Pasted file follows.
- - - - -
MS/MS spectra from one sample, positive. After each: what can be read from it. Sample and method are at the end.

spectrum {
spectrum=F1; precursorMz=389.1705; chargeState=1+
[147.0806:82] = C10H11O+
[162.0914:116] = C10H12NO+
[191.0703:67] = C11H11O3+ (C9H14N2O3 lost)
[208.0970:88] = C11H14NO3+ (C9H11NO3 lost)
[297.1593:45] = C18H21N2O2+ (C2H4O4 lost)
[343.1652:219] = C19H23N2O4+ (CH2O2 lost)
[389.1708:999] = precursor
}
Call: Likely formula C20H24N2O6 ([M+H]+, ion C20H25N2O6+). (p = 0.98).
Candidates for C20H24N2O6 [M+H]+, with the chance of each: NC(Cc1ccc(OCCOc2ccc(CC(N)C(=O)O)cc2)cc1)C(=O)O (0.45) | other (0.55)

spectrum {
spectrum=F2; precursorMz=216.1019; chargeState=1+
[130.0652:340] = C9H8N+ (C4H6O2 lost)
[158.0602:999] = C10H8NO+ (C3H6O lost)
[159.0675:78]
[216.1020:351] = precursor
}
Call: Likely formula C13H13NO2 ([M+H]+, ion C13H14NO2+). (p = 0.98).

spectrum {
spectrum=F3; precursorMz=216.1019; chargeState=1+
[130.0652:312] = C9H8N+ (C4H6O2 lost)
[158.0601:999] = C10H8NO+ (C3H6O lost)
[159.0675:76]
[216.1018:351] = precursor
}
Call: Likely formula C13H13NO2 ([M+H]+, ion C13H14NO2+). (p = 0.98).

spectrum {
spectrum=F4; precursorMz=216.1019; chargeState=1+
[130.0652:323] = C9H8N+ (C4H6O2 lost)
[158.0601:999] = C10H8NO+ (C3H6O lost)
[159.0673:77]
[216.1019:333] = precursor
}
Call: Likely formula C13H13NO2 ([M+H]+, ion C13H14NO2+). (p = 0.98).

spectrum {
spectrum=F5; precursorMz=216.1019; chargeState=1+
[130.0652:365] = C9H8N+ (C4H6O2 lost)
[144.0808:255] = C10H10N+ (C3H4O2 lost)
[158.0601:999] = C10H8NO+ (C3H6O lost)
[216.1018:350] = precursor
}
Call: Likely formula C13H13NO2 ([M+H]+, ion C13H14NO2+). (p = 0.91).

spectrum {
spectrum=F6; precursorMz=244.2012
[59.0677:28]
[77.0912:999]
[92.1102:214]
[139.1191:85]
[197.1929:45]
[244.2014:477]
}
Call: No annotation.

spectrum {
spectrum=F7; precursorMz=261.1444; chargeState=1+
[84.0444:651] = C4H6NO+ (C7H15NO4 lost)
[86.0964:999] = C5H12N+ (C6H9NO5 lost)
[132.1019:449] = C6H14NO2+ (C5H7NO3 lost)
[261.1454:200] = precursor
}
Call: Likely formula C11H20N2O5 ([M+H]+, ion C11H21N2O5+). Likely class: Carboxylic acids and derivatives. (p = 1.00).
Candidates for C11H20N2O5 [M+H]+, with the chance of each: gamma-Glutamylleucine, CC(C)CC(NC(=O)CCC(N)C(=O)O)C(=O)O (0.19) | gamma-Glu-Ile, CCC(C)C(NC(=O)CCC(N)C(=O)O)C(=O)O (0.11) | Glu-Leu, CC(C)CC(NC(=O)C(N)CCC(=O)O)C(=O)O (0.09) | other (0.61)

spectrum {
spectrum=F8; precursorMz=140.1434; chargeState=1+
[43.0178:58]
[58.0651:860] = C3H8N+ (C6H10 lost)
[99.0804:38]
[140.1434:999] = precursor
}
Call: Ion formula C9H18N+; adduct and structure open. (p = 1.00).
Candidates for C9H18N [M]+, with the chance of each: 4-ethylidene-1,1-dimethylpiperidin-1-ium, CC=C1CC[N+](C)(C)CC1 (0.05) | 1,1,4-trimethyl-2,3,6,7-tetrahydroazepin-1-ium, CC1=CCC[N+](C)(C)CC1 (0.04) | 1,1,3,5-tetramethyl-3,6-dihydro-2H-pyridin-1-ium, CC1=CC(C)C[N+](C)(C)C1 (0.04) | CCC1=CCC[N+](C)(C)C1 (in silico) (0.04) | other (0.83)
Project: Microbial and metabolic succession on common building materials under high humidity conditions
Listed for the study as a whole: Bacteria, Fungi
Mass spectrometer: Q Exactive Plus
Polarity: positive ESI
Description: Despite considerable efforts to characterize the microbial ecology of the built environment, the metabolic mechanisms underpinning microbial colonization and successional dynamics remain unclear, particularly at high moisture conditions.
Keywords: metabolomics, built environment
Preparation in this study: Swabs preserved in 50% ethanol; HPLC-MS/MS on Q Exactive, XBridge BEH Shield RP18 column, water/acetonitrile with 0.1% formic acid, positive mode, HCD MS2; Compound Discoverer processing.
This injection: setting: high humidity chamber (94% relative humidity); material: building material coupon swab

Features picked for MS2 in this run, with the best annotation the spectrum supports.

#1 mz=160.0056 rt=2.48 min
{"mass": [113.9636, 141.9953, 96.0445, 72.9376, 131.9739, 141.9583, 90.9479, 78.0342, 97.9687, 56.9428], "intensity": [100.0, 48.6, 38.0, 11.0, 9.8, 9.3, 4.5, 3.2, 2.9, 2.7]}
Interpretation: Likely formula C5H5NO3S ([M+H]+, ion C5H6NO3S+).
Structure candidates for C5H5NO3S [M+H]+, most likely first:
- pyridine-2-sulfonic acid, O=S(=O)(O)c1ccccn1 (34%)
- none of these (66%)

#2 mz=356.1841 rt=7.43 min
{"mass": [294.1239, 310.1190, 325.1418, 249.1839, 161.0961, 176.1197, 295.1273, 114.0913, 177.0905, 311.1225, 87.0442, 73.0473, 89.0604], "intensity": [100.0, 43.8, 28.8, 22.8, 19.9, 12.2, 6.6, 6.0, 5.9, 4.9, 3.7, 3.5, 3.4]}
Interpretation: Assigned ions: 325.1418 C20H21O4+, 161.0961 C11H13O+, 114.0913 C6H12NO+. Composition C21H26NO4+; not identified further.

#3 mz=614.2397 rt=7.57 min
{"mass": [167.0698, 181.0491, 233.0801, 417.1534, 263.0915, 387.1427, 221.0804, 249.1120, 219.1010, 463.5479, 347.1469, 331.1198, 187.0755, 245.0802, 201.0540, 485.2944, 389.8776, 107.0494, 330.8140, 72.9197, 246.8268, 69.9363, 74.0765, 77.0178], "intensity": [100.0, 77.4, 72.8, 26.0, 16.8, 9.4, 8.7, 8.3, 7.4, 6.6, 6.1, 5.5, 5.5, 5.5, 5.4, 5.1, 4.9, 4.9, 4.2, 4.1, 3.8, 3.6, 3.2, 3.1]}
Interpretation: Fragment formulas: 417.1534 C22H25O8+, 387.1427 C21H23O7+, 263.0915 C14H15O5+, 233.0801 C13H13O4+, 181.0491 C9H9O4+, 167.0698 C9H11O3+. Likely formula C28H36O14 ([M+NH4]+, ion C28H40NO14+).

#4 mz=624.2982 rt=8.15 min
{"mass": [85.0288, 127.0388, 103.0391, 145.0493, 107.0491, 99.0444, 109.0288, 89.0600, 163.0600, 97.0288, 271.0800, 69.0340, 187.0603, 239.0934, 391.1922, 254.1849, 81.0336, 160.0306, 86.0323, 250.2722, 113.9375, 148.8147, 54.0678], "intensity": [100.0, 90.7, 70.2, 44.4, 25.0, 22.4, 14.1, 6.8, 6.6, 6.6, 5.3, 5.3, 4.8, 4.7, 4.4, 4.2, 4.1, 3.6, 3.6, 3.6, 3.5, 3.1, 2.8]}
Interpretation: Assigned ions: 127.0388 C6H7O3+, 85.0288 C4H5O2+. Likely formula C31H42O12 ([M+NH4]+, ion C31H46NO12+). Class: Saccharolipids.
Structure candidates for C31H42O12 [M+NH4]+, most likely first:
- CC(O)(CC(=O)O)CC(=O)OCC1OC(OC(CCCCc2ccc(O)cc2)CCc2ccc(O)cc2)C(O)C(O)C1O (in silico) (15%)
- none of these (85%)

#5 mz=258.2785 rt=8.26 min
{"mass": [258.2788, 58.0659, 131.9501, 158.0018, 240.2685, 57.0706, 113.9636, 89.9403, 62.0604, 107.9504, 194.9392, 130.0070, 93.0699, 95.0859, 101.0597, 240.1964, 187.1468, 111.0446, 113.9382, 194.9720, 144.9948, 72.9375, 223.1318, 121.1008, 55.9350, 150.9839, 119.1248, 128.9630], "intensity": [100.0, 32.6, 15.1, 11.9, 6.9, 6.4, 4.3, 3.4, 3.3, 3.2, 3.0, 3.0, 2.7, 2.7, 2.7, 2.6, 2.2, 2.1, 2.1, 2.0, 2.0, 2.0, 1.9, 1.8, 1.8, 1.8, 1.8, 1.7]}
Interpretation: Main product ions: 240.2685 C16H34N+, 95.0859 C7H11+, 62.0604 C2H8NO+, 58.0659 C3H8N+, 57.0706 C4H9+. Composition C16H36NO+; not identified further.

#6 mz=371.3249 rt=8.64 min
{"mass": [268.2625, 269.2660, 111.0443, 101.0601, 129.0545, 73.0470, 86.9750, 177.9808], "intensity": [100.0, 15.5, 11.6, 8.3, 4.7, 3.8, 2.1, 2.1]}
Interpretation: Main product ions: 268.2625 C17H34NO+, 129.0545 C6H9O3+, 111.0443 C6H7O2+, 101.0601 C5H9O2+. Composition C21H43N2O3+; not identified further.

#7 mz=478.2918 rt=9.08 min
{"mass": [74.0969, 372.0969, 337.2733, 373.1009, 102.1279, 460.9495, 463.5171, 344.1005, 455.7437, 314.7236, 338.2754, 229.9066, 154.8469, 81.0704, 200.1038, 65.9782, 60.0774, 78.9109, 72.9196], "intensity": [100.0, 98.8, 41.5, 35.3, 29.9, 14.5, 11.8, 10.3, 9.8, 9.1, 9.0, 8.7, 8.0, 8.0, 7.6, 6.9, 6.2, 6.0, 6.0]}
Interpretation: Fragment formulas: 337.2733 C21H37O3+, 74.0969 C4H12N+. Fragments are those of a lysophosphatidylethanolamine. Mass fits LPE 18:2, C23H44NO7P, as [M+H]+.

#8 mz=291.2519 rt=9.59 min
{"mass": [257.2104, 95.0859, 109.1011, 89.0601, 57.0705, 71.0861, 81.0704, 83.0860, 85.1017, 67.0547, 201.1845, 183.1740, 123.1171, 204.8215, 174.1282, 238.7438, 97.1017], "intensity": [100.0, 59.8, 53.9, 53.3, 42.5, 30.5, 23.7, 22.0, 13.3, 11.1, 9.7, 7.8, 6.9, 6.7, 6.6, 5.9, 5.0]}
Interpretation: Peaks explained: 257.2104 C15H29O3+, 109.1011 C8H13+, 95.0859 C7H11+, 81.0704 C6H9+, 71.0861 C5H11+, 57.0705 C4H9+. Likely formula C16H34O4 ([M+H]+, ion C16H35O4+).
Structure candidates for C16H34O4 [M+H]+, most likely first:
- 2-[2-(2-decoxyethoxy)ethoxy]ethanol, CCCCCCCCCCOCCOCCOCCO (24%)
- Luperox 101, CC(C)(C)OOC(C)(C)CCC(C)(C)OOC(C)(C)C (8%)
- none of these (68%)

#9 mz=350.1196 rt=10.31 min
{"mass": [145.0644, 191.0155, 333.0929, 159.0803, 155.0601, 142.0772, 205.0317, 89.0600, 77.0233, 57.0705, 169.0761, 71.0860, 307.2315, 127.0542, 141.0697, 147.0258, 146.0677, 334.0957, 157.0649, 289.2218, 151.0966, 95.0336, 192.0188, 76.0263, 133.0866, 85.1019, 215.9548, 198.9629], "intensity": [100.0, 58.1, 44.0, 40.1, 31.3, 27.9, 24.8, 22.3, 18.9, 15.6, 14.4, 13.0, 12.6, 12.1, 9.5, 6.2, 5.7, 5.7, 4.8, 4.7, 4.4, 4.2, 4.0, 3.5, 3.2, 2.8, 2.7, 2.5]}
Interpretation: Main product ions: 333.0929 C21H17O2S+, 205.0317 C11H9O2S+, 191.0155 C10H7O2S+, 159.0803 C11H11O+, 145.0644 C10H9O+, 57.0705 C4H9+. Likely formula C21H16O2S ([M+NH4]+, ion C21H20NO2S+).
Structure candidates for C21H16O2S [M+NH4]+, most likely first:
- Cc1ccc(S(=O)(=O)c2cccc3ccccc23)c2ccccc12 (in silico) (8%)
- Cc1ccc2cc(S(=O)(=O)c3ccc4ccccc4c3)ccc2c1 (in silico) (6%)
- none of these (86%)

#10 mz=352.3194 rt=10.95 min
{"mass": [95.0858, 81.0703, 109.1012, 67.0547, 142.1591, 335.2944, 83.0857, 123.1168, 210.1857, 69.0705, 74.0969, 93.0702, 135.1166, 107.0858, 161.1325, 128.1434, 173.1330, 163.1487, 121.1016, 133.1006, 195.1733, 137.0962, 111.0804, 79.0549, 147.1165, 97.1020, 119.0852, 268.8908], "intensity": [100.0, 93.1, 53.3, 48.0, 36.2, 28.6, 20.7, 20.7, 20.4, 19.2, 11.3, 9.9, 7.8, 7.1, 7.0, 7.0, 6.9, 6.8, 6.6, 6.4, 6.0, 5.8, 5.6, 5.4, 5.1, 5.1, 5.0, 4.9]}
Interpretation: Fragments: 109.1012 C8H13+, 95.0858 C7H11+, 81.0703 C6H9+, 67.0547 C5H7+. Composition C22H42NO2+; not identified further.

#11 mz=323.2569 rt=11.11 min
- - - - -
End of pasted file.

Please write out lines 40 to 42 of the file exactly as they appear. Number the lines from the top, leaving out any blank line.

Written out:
[130.0652:365] = C9H8N+ (C4H6O2 lost)
[144.0808:255] = C10H10N+ (C3H4O2 lost)
[158.0601:999] = C10H8NO+ (C3H6O lost)